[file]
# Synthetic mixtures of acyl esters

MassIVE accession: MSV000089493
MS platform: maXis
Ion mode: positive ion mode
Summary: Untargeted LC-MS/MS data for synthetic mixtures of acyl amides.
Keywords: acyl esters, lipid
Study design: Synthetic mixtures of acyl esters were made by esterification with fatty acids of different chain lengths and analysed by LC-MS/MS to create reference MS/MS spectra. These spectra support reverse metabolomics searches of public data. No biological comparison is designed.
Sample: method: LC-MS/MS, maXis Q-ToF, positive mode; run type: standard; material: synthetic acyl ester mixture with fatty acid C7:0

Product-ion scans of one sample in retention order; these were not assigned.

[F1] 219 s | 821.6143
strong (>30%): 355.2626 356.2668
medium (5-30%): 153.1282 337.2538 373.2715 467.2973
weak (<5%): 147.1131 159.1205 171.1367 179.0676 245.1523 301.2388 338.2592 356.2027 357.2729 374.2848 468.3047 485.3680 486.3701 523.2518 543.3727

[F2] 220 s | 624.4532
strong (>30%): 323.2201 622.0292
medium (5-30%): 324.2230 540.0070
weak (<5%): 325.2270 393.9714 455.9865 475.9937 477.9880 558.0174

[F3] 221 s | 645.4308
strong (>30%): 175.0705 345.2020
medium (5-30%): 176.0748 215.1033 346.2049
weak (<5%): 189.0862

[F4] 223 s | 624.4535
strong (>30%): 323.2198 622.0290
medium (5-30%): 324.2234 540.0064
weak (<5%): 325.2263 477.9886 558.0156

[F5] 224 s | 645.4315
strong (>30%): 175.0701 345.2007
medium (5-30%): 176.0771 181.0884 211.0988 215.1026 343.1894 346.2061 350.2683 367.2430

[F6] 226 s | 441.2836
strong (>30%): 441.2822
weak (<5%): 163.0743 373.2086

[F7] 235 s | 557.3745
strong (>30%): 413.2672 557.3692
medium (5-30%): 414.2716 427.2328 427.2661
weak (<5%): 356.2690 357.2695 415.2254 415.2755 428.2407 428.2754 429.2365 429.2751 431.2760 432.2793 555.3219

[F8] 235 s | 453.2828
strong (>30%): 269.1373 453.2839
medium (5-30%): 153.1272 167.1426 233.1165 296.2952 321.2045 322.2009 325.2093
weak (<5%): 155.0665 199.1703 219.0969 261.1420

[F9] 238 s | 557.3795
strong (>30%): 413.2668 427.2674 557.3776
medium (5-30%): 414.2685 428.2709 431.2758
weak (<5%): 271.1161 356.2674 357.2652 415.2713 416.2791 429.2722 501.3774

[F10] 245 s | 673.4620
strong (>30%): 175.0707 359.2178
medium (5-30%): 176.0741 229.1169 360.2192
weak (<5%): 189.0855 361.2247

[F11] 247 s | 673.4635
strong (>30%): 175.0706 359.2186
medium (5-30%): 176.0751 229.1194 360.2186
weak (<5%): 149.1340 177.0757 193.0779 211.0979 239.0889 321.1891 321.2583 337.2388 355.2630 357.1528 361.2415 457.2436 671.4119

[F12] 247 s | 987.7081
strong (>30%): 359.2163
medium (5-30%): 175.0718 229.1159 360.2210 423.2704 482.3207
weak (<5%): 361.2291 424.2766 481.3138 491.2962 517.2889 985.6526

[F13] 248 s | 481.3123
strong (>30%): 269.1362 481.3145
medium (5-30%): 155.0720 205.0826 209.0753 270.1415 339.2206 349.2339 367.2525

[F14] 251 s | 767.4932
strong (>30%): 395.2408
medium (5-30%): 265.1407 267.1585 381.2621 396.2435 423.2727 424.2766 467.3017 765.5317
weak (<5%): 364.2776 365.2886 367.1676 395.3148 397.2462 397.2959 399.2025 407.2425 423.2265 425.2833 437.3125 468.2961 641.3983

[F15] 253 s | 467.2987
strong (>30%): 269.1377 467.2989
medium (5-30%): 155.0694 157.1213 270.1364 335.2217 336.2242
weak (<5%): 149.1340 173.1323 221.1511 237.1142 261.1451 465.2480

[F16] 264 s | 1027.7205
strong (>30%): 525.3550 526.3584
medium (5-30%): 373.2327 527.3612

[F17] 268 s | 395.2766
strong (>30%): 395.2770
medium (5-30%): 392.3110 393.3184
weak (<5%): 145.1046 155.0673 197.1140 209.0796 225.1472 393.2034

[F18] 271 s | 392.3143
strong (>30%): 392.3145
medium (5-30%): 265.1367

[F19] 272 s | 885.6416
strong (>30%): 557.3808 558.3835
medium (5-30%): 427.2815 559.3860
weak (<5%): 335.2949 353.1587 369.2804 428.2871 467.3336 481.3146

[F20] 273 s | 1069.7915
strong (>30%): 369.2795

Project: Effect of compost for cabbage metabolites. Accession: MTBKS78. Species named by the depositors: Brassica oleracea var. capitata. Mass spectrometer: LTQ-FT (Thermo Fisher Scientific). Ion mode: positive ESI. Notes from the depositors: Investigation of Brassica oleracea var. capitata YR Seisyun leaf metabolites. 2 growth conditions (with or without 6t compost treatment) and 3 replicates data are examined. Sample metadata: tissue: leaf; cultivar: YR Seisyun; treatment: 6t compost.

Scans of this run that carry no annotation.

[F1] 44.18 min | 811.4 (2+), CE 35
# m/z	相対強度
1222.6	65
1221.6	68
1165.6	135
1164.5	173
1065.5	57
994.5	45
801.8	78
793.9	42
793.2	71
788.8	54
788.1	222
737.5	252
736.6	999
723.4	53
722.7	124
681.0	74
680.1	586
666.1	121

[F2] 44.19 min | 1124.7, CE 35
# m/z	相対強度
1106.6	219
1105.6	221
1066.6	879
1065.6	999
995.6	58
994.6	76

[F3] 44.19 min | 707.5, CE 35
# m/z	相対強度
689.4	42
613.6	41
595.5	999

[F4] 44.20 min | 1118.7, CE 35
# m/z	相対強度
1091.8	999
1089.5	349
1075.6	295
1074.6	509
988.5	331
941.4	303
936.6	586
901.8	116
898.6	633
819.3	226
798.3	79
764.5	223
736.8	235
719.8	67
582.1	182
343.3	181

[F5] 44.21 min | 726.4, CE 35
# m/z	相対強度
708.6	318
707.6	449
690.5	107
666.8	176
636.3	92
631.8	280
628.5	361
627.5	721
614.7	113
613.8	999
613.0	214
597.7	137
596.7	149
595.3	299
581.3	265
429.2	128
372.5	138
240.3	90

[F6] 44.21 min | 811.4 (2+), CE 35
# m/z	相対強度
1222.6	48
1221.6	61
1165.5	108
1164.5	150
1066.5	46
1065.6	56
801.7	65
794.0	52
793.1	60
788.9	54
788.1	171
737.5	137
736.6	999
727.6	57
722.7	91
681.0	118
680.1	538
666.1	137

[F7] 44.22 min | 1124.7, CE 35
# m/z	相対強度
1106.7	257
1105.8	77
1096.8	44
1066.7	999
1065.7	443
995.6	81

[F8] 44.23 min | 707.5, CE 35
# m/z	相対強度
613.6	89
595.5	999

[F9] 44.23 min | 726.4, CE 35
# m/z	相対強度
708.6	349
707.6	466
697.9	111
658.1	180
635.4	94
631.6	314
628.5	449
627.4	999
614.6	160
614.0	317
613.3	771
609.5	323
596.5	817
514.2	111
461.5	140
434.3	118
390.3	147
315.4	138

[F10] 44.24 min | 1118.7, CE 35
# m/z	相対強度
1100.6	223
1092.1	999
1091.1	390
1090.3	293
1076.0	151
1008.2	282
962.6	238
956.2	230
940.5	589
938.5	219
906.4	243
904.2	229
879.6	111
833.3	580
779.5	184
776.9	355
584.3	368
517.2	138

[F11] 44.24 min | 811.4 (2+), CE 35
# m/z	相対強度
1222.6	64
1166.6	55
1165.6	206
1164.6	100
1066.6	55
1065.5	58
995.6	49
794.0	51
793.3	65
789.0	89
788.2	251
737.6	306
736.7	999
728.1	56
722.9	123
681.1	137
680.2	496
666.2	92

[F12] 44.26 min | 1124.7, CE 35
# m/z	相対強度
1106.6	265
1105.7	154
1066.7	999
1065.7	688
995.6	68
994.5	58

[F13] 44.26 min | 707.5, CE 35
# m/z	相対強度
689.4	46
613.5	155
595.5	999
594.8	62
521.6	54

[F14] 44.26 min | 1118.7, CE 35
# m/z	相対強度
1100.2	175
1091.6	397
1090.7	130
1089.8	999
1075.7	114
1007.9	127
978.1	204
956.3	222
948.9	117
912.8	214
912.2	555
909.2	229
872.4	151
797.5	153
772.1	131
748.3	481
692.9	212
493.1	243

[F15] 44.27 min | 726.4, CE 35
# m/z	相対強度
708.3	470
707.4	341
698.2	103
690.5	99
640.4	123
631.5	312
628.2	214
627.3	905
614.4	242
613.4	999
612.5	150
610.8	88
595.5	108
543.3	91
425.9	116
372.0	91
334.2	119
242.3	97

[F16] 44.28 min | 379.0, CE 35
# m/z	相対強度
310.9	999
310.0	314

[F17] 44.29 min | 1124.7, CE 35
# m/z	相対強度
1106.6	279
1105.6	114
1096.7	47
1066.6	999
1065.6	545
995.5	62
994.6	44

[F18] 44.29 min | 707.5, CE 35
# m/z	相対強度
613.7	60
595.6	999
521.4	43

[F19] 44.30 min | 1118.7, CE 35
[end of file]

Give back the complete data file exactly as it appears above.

# Synthetic mixtures of acyl esters

MassIVE accession: MSV000089493
MS platform: maXis
Ion mode: positive ion mode
Summary: Untargeted LC-MS/MS data for synthetic mixtures of acyl amides.
Keywords: acyl esters, lipid
Study design: Synthetic mixtures of acyl esters were made by esterification with fatty acids of different chain lengths and analysed by LC-MS/MS to create reference MS/MS spectra. These spectra support reverse metabolomics searches of public data. No biological comparison is designed.
Sample: method: LC-MS/MS, maXis Q-ToF, positive mode; run type: standard; material: synthetic acyl ester mixture with fatty acid C7:0

Product-ion scans of one sample in retention order; these were not assigned.

[F1] 219 s | 821.6143
strong (>30%): 355.2626 356.2668
medium (5-30%): 153.1282 337.2538 373.2715 467.2973
weak (<5%): 147.1131 159.1205 171.1367 179.0676 245.1523 301.2388 338.2592 356.2027 357.2729 374.2848 468.3047 485.3680 486.3701 523.2518 543.3727

[F2] 220 s | 624.4532
strong (>30%): 323.2201 622.0292
medium (5-30%): 324.2230 540.0070
weak (<5%): 325.2270 393.9714 455.9865 475.9937 477.9880 558.0174

[F3] 221 s | 645.4308
strong (>30%): 175.0705 345.2020
medium (5-30%): 176.0748 215.1033 346.2049
weak (<5%): 189.0862

[F4] 223 s | 624.4535
strong (>30%): 323.2198 622.0290
medium (5-30%): 324.2234 540.0064
weak (<5%): 325.2263 477.9886 558.0156

[F5] 224 s | 645.4315
strong (>30%): 175.0701 345.2007
medium (5-30%): 176.0771 181.0884 211.0988 215.1026 343.1894 346.2061 350.2683 367.2430

[F6] 226 s | 441.2836
strong (>30%): 441.2822
weak (<5%): 163.0743 373.2086

[F7] 235 s | 557.3745
strong (>30%): 413.2672 557.3692
medium (5-30%): 414.2716 427.2328 427.2661
weak (<5%): 356.2690 357.2695 415.2254 415.2755 428.2407 428.2754 429.2365 429.2751 431.2760 432.2793 555.3219

[F8] 235 s | 453.2828
strong (>30%): 269.1373 453.2839
medium (5-30%): 153.1272 167.1426 233.1165 296.2952 321.2045 322.2009 325.2093
weak (<5%): 155.0665 199.1703 219.0969 261.1420

[F9] 238 s | 557.3795
strong (>30%): 413.2668 427.2674 557.3776
medium (5-30%): 414.2685 428.2709 431.2758
weak (<5%): 271.1161 356.2674 357.2652 415.2713 416.2791 429.2722 501.3774

[F10] 245 s | 673.4620
strong (>30%): 175.0707 359.2178
medium (5-30%): 176.0741 229.1169 360.2192
weak (<5%): 189.0855 361.2247

[F11] 247 s | 673.4635
strong (>30%): 175.0706 359.2186
medium (5-30%): 176.0751 229.1194 360.2186
weak (<5%): 149.1340 177.0757 193.0779 211.0979 239.0889 321.1891 321.2583 337.2388 355.2630 357.1528 361.2415 457.2436 671.4119

[F12] 247 s | 987.7081
strong (>30%): 359.2163
medium (5-30%): 175.0718 229.1159 360.2210 423.2704 482.3207
weak (<5%): 361.2291 424.2766 481.3138 491.2962 517.2889 985.6526

[F13] 248 s | 481.3123
strong (>30%): 269.1362 481.3145
medium (5-30%): 155.0720 205.0826 209.0753 270.1415 339.2206 349.2339 367.2525

[F14] 251 s | 767.4932
strong (>30%): 395.2408
medium (5-30%): 265.1407 267.1585 381.2621 396.2435 423.2727 424.2766 467.3017 765.5317
weak (<5%): 364.2776 365.2886 367.1676 395.3148 397.2462 397.2959 399.2025 407.2425 423.2265 425.2833 437.3125 468.2961 641.3983

[F15] 253 s | 467.2987
strong (>30%): 269.1377 467.2989
medium (5-30%): 155.0694 157.1213 270.1364 335.2217 336.2242
weak (<5%): 149.1340 173.1323 221.1511 237.1142 261.1451 465.2480

[F16] 264 s | 1027.7205
strong (>30%): 525.3550 526.3584
medium (5-30%): 373.2327 527.3612

[F17] 268 s | 395.2766
strong (>30%): 395.2770
medium (5-30%): 392.3110 393.3184
weak (<5%): 145.1046 155.0673 197.1140 209.0796 225.1472 393.2034

[F18] 271 s | 392.3143
strong (>30%): 392.3145
medium (5-30%): 265.1367

[F19] 272 s | 885.6416
strong (>30%): 557.3808 558.3835
medium (5-30%): 427.2815 559.3860
weak (<5%): 335.2949 353.1587 369.2804 428.2871 467.3336 481.3146

[F20] 273 s | 1069.7915
strong (>30%): 369.2795

Project: Effect of compost for cabbage metabolites. Accession: MTBKS78. Species named by the depositors: Brassica oleracea var. capitata. Mass spectrometer: LTQ-FT (Thermo Fisher Scientific). Ion mode: positive ESI. Notes from the depositors: Investigation of Brassica oleracea var. capitata YR Seisyun leaf metabolites. 2 growth conditions (with or without 6t compost treatment) and 3 replicates data are examined. Sample metadata: tissue: leaf; cultivar: YR Seisyun; treatment: 6t compost.

Scans of this run that carry no annotation.

[F1] 44.18 min | 811.4 (2+), CE 35
# m/z	相対強度
1222.6	65
1221.6	68
1165.6	135
1164.5	173
1065.5	57
994.5	45
801.8	78
793.9	42
793.2	71
788.8	54
788.1	222
737.5	252
736.6	999
723.4	53
722.7	124
681.0	74
680.1	586
666.1	121

[F2] 44.19 min | 1124.7, CE 35
# m/z	相対強度
1106.6	219
1105.6	221
1066.6	879
1065.6	999
995.6	58
994.6	76

[F3] 44.19 min | 707.5, CE 35
# m/z	相対強度
689.4	42
613.6	41
595.5	999

[F4] 44.20 min | 1118.7, CE 35
# m/z	相対強度
1091.8	999
1089.5	349
1075.6	295
1074.6	509
988.5	331
941.4	303
936.6	586
901.8	116
898.6	633
819.3	226
798.3	79
764.5	223
736.8	235
719.8	67
582.1	182
343.3	181

[F5] 44.21 min | 726.4, CE 35
# m/z	相対強度
708.6	318
707.6	449
690.5	107
666.8	176
636.3	92
631.8	280
628.5	361
627.5	721
614.7	113
613.8	999
613.0	214
597.7	137
596.7	149
595.3	299
581.3	265
429.2	128
372.5	138
240.3	90

[F6] 44.21 min | 811.4 (2+), CE 35
# m/z	相対強度
1222.6	48
1221.6	61
1165.5	108
1164.5	150
1066.5	46
1065.6	56
801.7	65
794.0	52
793.1	60
788.9	54
788.1	171
737.5	137
736.6	999
727.6	57
722.7	91
681.0	118
680.1	538
666.1	137

[F7] 44.22 min | 1124.7, CE 35
# m/z	相対強度
1106.7	257
1105.8	77
1096.8	44
1066.7	999
1065.7	443
995.6	81

[F8] 44.23 min | 707.5, CE 35
# m/z	相対強度
613.6	89
595.5	999

[F9] 44.23 min | 726.4, CE 35
# m/z	相対強度
708.6	349
707.6	466
697.9	111
658.1	180
635.4	94
631.6	314
628.5	449
627.4	999
614.6	160
614.0	317
613.3	771
609.5	323
596.5	817
514.2	111
461.5	140
434.3	118
390.3	147
315.4	138

[F10] 44.24 min | 1118.7, CE 35
# m/z	相対強度
1100.6	223
1092.1	999
1091.1	390
1090.3	293
1076.0	151
1008.2	282
962.6	238
956.2	230
940.5	589
938.5	219
906.4	243
904.2	229
879.6	111
833.3	580
779.5	184
776.9	355
584.3	368
517.2	138

[F11] 44.24 min | 811.4 (2+), CE 35
# m/z	相対強度
1222.6	64
1166.6	55
1165.6	206
1164.6	100
1066.6	55
1065.5	58
995.6	49
794.0	51
793.3	65
789.0	89
788.2	251
737.6	306
736.7	999
728.1	56
722.9	123
681.1	137
680.2	496
666.2	92

[F12] 44.26 min | 1124.7, CE 35
# m/z	相対強度
1106.6	265
1105.7	154
1066.7	999
1065.7	688
995.6	68
994.5	58

[F13] 44.26 min | 707.5, CE 35
# m/z	相対強度
689.4	46
613.5	155
595.5	999
594.8	62
521.6	54

[F14] 44.26 min | 1118.7, CE 35
# m/z	相対強度
1100.2	175
1091.6	397
1090.7	130
1089.8	999
1075.7	114
1007.9	127
978.1	204
956.3	222
948.9	117
912.8	214
912.2	555
909.2	229
872.4	151
797.5	153
772.1	131
748.3	481
692.9	212
493.1	243

[F15] 44.27 min | 726.4, CE 35
# m/z	相対強度
708.3	470
707.4	341
698.2	103
690.5	99
640.4	123
631.5	312
628.2	214
627.3	905
614.4	242
613.4	999
612.5	150
610.8	88
595.5	108
543.3	91
425.9	116
372.0	91
334.2	119
242.3	97

[F16] 44.28 min | 379.0, CE 35
# m/z	相対強度
310.9	999
310.0	314

[F17] 44.29 min | 1124.7, CE 35
# m/z	相対強度
1106.6	279
1105.6	114
1096.7	47
1066.6	999
1065.6	545
995.5	62
994.6	44

[F18] 44.29 min | 707.5, CE 35
# m/z	相対強度
613.7	60
595.6	999
521.4	43

[F19] 44.30 min | 1118.7, CE 35